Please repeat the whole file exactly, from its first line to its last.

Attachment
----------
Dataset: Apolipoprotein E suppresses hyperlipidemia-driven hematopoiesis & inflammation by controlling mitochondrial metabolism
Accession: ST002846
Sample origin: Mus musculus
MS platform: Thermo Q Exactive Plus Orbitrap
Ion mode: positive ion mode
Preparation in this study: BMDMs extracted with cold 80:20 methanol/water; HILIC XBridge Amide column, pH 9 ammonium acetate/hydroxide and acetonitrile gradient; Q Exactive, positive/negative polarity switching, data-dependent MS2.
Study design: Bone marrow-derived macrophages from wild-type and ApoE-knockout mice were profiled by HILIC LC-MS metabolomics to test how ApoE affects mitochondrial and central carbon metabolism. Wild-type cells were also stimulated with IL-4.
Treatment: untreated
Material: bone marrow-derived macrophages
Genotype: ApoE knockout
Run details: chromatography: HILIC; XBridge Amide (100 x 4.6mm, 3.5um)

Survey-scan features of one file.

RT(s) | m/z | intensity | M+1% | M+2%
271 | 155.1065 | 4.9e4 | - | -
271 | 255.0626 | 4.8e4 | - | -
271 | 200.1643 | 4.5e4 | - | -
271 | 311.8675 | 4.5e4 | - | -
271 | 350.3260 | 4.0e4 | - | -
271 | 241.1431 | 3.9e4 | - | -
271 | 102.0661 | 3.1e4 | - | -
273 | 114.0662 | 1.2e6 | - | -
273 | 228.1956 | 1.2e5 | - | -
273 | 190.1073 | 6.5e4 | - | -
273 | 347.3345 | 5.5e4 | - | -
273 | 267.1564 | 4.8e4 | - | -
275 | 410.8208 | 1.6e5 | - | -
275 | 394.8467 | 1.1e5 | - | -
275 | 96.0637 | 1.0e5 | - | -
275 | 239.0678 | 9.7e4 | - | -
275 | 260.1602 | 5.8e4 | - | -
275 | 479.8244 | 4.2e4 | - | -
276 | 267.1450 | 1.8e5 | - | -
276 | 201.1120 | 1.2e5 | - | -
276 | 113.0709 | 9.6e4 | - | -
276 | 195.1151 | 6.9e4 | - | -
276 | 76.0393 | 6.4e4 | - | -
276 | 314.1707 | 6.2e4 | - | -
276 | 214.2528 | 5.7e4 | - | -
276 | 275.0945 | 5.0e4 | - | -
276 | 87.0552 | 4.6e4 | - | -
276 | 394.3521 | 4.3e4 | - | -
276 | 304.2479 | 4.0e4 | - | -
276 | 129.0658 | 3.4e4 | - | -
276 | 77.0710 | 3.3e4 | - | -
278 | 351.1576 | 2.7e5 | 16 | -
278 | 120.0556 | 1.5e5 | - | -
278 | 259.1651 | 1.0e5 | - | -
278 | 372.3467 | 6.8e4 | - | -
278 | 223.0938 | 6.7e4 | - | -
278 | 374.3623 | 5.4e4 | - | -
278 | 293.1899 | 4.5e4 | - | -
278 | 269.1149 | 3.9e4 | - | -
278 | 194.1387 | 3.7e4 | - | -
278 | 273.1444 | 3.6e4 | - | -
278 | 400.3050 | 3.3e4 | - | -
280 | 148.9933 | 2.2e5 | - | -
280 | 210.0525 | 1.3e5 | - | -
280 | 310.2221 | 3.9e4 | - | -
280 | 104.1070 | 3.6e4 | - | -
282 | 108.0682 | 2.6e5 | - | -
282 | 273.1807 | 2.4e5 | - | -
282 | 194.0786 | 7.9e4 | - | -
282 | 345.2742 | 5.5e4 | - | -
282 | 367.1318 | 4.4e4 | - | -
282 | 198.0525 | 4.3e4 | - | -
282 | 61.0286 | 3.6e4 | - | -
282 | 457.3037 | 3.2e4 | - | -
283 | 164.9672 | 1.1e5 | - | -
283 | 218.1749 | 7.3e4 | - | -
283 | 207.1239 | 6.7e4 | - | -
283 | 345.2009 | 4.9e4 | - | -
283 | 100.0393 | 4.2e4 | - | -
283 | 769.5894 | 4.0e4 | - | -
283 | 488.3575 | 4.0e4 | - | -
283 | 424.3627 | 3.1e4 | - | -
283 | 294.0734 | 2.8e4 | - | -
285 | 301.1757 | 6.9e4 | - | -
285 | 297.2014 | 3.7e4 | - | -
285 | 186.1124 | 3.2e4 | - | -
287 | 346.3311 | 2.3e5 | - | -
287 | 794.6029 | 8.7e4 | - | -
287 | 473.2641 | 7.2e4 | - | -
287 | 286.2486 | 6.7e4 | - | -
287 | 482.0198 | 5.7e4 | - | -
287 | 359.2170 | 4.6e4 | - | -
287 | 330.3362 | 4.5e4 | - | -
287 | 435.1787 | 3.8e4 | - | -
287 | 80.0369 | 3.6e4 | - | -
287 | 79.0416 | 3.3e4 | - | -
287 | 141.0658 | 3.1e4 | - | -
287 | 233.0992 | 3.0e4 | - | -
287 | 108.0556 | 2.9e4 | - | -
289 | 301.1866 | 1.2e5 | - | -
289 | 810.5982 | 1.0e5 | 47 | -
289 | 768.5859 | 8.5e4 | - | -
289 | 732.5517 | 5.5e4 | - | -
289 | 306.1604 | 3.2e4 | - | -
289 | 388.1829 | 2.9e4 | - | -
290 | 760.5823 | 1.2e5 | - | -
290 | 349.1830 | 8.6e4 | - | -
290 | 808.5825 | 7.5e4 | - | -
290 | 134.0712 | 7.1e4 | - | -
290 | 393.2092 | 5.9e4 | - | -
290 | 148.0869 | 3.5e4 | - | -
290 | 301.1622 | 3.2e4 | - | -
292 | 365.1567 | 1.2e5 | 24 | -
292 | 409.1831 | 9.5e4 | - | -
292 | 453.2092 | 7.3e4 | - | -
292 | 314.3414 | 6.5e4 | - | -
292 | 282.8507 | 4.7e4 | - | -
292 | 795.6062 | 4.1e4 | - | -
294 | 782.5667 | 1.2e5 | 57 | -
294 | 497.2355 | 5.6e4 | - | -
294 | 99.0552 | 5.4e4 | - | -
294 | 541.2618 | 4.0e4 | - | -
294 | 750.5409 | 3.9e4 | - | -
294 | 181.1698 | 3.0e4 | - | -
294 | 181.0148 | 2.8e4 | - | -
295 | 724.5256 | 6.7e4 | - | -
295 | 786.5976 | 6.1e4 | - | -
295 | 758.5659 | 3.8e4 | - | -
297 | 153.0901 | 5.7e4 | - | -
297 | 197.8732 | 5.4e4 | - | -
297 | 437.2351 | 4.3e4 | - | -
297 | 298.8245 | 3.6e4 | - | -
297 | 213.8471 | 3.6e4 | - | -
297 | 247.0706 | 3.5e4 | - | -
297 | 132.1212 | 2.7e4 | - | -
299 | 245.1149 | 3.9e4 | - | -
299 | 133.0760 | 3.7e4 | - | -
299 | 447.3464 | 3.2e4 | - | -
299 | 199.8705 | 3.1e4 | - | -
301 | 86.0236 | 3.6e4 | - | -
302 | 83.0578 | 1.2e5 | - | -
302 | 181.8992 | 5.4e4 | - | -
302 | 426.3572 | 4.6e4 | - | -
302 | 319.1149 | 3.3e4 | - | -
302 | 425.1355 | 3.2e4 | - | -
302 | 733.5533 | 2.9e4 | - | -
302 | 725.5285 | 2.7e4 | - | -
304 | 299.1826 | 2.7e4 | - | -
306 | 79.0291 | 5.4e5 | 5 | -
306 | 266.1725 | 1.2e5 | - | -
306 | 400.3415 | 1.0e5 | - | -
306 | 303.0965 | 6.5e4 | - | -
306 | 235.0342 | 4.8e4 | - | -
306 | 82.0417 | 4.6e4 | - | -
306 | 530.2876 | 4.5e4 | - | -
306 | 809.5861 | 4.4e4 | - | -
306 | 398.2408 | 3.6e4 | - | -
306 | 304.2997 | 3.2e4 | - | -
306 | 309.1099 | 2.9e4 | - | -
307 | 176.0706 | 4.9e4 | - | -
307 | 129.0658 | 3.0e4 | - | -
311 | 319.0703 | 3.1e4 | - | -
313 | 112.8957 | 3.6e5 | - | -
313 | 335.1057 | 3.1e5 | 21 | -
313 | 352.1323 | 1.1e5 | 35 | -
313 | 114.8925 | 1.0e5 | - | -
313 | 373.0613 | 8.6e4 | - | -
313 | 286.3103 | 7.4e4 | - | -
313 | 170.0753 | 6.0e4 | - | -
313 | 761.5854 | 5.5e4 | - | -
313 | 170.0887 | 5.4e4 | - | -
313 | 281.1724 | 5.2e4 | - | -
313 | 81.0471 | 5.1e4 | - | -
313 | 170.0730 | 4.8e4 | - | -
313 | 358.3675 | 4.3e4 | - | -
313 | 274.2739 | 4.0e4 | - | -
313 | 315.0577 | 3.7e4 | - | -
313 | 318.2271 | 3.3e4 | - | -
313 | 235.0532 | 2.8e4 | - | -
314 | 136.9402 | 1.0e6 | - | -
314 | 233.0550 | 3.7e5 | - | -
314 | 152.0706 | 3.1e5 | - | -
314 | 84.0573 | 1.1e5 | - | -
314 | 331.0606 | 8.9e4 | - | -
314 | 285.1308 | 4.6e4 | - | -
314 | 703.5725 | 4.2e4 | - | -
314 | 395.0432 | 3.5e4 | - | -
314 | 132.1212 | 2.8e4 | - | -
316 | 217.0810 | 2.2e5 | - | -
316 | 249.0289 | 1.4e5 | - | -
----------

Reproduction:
Dataset: Apolipoprotein E suppresses hyperlipidemia-driven hematopoiesis & inflammation by controlling mitochondrial metabolism
Accession: ST002846
Sample origin: Mus musculus
MS platform: Thermo Q Exactive Plus Orbitrap
Ion mode: positive ion mode
Preparation in this study: BMDMs extracted with cold 80:20 methanol/water; HILIC XBridge Amide column, pH 9 ammonium acetate/hydroxide and acetonitrile gradient; Q Exactive, positive/negative polarity switching, data-dependent MS2.
Study design: Bone marrow-derived macrophages from wild-type and ApoE-knockout mice were profiled by HILIC LC-MS metabolomics to test how ApoE affects mitochondrial and central carbon metabolism. Wild-type cells were also stimulated with IL-4.
Treatment: untreated
Material: bone marrow-derived macrophages
Genotype: ApoE knockout
Run details: chromatography: HILIC; XBridge Amide (100 x 4.6mm, 3.5um)

Survey-scan features of one file.

RT(s) | m/z | intensity | M+1% | M+2%
271 | 155.1065 | 4.9e4 | - | -
271 | 255.0626 | 4.8e4 | - | -
271 | 200.1643 | 4.5e4 | - | -
271 | 311.8675 | 4.5e4 | - | -
271 | 350.3260 | 4.0e4 | - | -
271 | 241.1431 | 3.9e4 | - | -
271 | 102.0661 | 3.1e4 | - | -
273 | 114.0662 | 1.2e6 | - | -
273 | 228.1956 | 1.2e5 | - | -
273 | 190.1073 | 6.5e4 | - | -
273 | 347.3345 | 5.5e4 | - | -
273 | 267.1564 | 4.8e4 | - | -
275 | 410.8208 | 1.6e5 | - | -
275 | 394.8467 | 1.1e5 | - | -
275 | 96.0637 | 1.0e5 | - | -
275 | 239.0678 | 9.7e4 | - | -
275 | 260.1602 | 5.8e4 | - | -
275 | 479.8244 | 4.2e4 | - | -
276 | 267.1450 | 1.8e5 | - | -
276 | 201.1120 | 1.2e5 | - | -
276 | 113.0709 | 9.6e4 | - | -
276 | 195.1151 | 6.9e4 | - | -
276 | 76.0393 | 6.4e4 | - | -
276 | 314.1707 | 6.2e4 | - | -
276 | 214.2528 | 5.7e4 | - | -
276 | 275.0945 | 5.0e4 | - | -
276 | 87.0552 | 4.6e4 | - | -
276 | 394.3521 | 4.3e4 | - | -
276 | 304.2479 | 4.0e4 | - | -
276 | 129.0658 | 3.4e4 | - | -
276 | 77.0710 | 3.3e4 | - | -
278 | 351.1576 | 2.7e5 | 16 | -
278 | 120.0556 | 1.5e5 | - | -
278 | 259.1651 | 1.0e5 | - | -
278 | 372.3467 | 6.8e4 | - | -
278 | 223.0938 | 6.7e4 | - | -
278 | 374.3623 | 5.4e4 | - | -
278 | 293.1899 | 4.5e4 | - | -
278 | 269.1149 | 3.9e4 | - | -
278 | 194.1387 | 3.7e4 | - | -
278 | 273.1444 | 3.6e4 | - | -
278 | 400.3050 | 3.3e4 | - | -
280 | 148.9933 | 2.2e5 | - | -
280 | 210.0525 | 1.3e5 | - | -
280 | 310.2221 | 3.9e4 | - | -
280 | 104.1070 | 3.6e4 | - | -
282 | 108.0682 | 2.6e5 | - | -
282 | 273.1807 | 2.4e5 | - | -
282 | 194.0786 | 7.9e4 | - | -
282 | 345.2742 | 5.5e4 | - | -
282 | 367.1318 | 4.4e4 | - | -
282 | 198.0525 | 4.3e4 | - | -
282 | 61.0286 | 3.6e4 | - | -
282 | 457.3037 | 3.2e4 | - | -
283 | 164.9672 | 1.1e5 | - | -
283 | 218.1749 | 7.3e4 | - | -
283 | 207.1239 | 6.7e4 | - | -
283 | 345.2009 | 4.9e4 | - | -
283 | 100.0393 | 4.2e4 | - | -
283 | 769.5894 | 4.0e4 | - | -
283 | 488.3575 | 4.0e4 | - | -
283 | 424.3627 | 3.1e4 | - | -
283 | 294.0734 | 2.8e4 | - | -
285 | 301.1757 | 6.9e4 | - | -
285 | 297.2014 | 3.7e4 | - | -
285 | 186.1124 | 3.2e4 | - | -
287 | 346.3311 | 2.3e5 | - | -
287 | 794.6029 | 8.7e4 | - | -
287 | 473.2641 | 7.2e4 | - | -
287 | 286.2486 | 6.7e4 | - | -
287 | 482.0198 | 5.7e4 | - | -
287 | 359.2170 | 4.6e4 | - | -
287 | 330.3362 | 4.5e4 | - | -
287 | 435.1787 | 3.8e4 | - | -
287 | 80.0369 | 3.6e4 | - | -
287 | 79.0416 | 3.3e4 | - | -
287 | 141.0658 | 3.1e4 | - | -
287 | 233.0992 | 3.0e4 | - | -
287 | 108.0556 | 2.9e4 | - | -
289 | 301.1866 | 1.2e5 | - | -
289 | 810.5982 | 1.0e5 | 47 | -
289 | 768.5859 | 8.5e4 | - | -
289 | 732.5517 | 5.5e4 | - | -
289 | 306.1604 | 3.2e4 | - | -
289 | 388.1829 | 2.9e4 | - | -
290 | 760.5823 | 1.2e5 | - | -
290 | 349.1830 | 8.6e4 | - | -
290 | 808.5825 | 7.5e4 | - | -
290 | 134.0712 | 7.1e4 | - | -
290 | 393.2092 | 5.9e4 | - | -
290 | 148.0869 | 3.5e4 | - | -
290 | 301.1622 | 3.2e4 | - | -
292 | 365.1567 | 1.2e5 | 24 | -
292 | 409.1831 | 9.5e4 | - | -
292 | 453.2092 | 7.3e4 | - | -
292 | 314.3414 | 6.5e4 | - | -
292 | 282.8507 | 4.7e4 | - | -
292 | 795.6062 | 4.1e4 | - | -
294 | 782.5667 | 1.2e5 | 57 | -
294 | 497.2355 | 5.6e4 | - | -
294 | 99.0552 | 5.4e4 | - | -
294 | 541.2618 | 4.0e4 | - | -
294 | 750.5409 | 3.9e4 | - | -
294 | 181.1698 | 3.0e4 | - | -
294 | 181.0148 | 2.8e4 | - | -
295 | 724.5256 | 6.7e4 | - | -
295 | 786.5976 | 6.1e4 | - | -
295 | 758.5659 | 3.8e4 | - | -
297 | 153.0901 | 5.7e4 | - | -
297 | 197.8732 | 5.4e4 | - | -
297 | 437.2351 | 4.3e4 | - | -
297 | 298.8245 | 3.6e4 | - | -
297 | 213.8471 | 3.6e4 | - | -
297 | 247.0706 | 3.5e4 | - | -
297 | 132.1212 | 2.7e4 | - | -
299 | 245.1149 | 3.9e4 | - | -
299 | 133.0760 | 3.7e4 | - | -
299 | 447.3464 | 3.2e4 | - | -
299 | 199.8705 | 3.1e4 | - | -
301 | 86.0236 | 3.6e4 | - | -
302 | 83.0578 | 1.2e5 | - | -
302 | 181.8992 | 5.4e4 | - | -
302 | 426.3572 | 4.6e4 | - | -
302 | 319.1149 | 3.3e4 | - | -
302 | 425.1355 | 3.2e4 | - | -
302 | 733.5533 | 2.9e4 | - | -
302 | 725.5285 | 2.7e4 | - | -
304 | 299.1826 | 2.7e4 | - | -
306 | 79.0291 | 5.4e5 | 5 | -
306 | 266.1725 | 1.2e5 | - | -
306 | 400.3415 | 1.0e5 | - | -
306 | 303.0965 | 6.5e4 | - | -
306 | 235.0342 | 4.8e4 | - | -
306 | 82.0417 | 4.6e4 | - | -
306 | 530.2876 | 4.5e4 | - | -
306 | 809.5861 | 4.4e4 | - | -
306 | 398.2408 | 3.6e4 | - | -
306 | 304.2997 | 3.2e4 | - | -
306 | 309.1099 | 2.9e4 | - | -
307 | 176.0706 | 4.9e4 | - | -
307 | 129.0658 | 3.0e4 | - | -
311 | 319.0703 | 3.1e4 | - | -
313 | 112.8957 | 3.6e5 | - | -
313 | 335.1057 | 3.1e5 | 21 | -
313 | 352.1323 | 1.1e5 | 35 | -
313 | 114.8925 | 1.0e5 | - | -
313 | 373.0613 | 8.6e4 | - | -
313 | 286.3103 | 7.4e4 | - | -
313 | 170.0753 | 6.0e4 | - | -
313 | 761.5854 | 5.5e4 | - | -
313 | 170.0887 | 5.4e4 | - | -
313 | 281.1724 | 5.2e4 | - | -
313 | 81.0471 | 5.1e4 | - | -
313 | 170.0730 | 4.8e4 | - | -
313 | 358.3675 | 4.3e4 | - | -
313 | 274.2739 | 4.0e4 | - | -
313 | 315.0577 | 3.7e4 | - | -
313 | 318.2271 | 3.3e4 | - | -
313 | 235.0532 | 2.8e4 | - | -
314 | 136.9402 | 1.0e6 | - | -
314 | 233.0550 | 3.7e5 | - | -
314 | 152.0706 | 3.1e5 | - | -
314 | 84.0573 | 1.1e5 | - | -
314 | 331.0606 | 8.9e4 | - | -
314 | 285.1308 | 4.6e4 | - | -
314 | 703.5725 | 4.2e4 | - | -
314 | 395.0432 | 3.5e4 | - | -
314 | 132.1212 | 2.8e4 | - | -
316 | 217.0810 | 2.2e5 | - | -
316 | 249.0289 | 1.4e5 | - | -